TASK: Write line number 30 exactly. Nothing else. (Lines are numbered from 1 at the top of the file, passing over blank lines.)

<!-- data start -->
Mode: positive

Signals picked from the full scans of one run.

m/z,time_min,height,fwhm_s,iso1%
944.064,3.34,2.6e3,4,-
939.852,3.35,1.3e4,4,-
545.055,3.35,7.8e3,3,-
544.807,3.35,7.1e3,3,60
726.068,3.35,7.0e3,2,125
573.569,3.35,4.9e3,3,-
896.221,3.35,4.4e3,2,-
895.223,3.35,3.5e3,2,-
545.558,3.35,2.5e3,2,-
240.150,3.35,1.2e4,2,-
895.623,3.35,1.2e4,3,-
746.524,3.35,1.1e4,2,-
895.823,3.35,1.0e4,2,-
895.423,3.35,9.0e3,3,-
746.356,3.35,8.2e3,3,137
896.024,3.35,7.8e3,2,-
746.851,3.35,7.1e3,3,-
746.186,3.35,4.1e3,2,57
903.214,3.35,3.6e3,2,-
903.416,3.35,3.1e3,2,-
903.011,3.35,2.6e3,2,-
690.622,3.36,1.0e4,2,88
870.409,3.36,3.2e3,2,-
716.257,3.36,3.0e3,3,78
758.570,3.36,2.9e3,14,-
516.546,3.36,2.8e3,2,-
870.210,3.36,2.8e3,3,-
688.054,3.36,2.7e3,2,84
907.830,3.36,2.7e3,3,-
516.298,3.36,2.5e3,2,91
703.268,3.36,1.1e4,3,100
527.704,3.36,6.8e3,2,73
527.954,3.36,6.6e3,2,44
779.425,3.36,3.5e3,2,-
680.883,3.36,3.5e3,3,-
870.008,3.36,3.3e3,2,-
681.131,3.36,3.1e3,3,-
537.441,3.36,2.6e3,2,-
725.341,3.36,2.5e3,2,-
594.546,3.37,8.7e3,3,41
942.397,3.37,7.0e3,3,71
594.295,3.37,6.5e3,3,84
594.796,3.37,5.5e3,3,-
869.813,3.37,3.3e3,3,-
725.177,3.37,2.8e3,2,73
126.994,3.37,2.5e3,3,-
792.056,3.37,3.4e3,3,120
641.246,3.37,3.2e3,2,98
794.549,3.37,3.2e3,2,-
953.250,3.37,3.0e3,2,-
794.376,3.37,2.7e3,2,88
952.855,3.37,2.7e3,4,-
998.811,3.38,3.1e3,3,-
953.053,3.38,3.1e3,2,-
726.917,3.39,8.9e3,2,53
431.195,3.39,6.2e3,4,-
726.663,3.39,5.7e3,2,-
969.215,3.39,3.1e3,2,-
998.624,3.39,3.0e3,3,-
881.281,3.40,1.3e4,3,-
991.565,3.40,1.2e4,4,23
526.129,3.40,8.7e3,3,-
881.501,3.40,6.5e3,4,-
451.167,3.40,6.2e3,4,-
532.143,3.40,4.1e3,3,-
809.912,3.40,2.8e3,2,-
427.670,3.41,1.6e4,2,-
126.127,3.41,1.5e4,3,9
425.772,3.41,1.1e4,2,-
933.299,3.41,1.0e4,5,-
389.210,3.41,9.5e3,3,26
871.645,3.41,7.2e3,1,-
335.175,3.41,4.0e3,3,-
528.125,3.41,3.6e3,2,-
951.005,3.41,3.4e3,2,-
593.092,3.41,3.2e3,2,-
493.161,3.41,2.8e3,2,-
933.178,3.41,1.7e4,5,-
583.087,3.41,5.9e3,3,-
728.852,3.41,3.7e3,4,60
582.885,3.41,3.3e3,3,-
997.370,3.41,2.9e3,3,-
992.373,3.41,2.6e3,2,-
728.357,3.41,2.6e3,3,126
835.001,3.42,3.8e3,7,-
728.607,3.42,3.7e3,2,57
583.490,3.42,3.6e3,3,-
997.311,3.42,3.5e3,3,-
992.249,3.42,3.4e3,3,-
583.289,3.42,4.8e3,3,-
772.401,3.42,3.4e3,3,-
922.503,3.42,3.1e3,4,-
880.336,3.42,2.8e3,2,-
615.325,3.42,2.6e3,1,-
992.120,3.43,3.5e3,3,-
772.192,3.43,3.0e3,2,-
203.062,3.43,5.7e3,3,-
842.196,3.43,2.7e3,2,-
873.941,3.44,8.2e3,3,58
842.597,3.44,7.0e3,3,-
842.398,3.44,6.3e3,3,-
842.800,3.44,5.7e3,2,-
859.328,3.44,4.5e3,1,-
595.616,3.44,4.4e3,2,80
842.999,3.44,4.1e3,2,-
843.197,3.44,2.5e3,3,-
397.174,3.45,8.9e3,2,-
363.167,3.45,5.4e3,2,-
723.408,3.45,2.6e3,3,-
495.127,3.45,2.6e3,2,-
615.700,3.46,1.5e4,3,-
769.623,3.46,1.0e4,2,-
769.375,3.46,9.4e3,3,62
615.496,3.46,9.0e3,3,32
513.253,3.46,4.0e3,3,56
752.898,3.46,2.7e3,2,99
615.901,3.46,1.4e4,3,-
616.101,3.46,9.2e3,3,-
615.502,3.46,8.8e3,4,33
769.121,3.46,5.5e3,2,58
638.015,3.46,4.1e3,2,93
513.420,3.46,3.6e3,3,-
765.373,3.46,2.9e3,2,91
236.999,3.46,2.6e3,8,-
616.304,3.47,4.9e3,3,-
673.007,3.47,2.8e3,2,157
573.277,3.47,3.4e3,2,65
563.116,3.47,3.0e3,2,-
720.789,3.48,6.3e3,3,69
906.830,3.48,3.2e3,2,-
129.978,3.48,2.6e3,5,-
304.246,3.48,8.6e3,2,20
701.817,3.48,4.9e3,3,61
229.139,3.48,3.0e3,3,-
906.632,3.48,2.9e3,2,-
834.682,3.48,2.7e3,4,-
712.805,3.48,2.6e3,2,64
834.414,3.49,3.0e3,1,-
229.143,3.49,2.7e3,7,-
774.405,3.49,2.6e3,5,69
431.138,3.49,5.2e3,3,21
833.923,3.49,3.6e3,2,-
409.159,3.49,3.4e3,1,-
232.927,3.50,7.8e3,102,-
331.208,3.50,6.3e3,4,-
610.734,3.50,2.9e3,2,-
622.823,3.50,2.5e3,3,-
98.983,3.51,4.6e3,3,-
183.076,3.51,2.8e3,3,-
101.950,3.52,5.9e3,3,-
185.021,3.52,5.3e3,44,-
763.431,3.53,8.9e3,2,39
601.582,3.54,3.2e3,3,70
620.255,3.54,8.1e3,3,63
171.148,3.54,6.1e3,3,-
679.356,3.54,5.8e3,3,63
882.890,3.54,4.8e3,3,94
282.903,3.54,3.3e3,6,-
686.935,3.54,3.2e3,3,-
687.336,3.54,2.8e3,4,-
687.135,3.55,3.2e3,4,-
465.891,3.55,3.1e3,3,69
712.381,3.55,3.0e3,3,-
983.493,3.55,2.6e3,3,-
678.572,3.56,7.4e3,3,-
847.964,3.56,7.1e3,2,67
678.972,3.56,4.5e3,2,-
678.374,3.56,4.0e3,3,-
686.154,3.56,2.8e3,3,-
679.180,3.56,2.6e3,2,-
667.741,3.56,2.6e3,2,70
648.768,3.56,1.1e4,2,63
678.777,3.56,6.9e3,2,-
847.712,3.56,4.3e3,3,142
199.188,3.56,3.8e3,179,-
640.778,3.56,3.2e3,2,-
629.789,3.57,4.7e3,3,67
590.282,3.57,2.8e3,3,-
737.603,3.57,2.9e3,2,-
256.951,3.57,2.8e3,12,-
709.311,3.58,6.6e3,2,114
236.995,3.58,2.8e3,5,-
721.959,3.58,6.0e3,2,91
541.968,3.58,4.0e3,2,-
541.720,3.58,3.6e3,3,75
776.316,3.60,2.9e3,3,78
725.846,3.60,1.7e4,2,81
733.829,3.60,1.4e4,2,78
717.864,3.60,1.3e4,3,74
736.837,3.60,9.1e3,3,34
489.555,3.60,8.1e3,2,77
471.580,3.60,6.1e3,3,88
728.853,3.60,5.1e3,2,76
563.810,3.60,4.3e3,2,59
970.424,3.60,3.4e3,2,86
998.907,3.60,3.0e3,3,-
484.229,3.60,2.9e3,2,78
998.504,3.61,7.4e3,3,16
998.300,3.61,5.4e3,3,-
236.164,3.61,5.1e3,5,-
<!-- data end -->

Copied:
870.210,3.36,2.8e3,3,-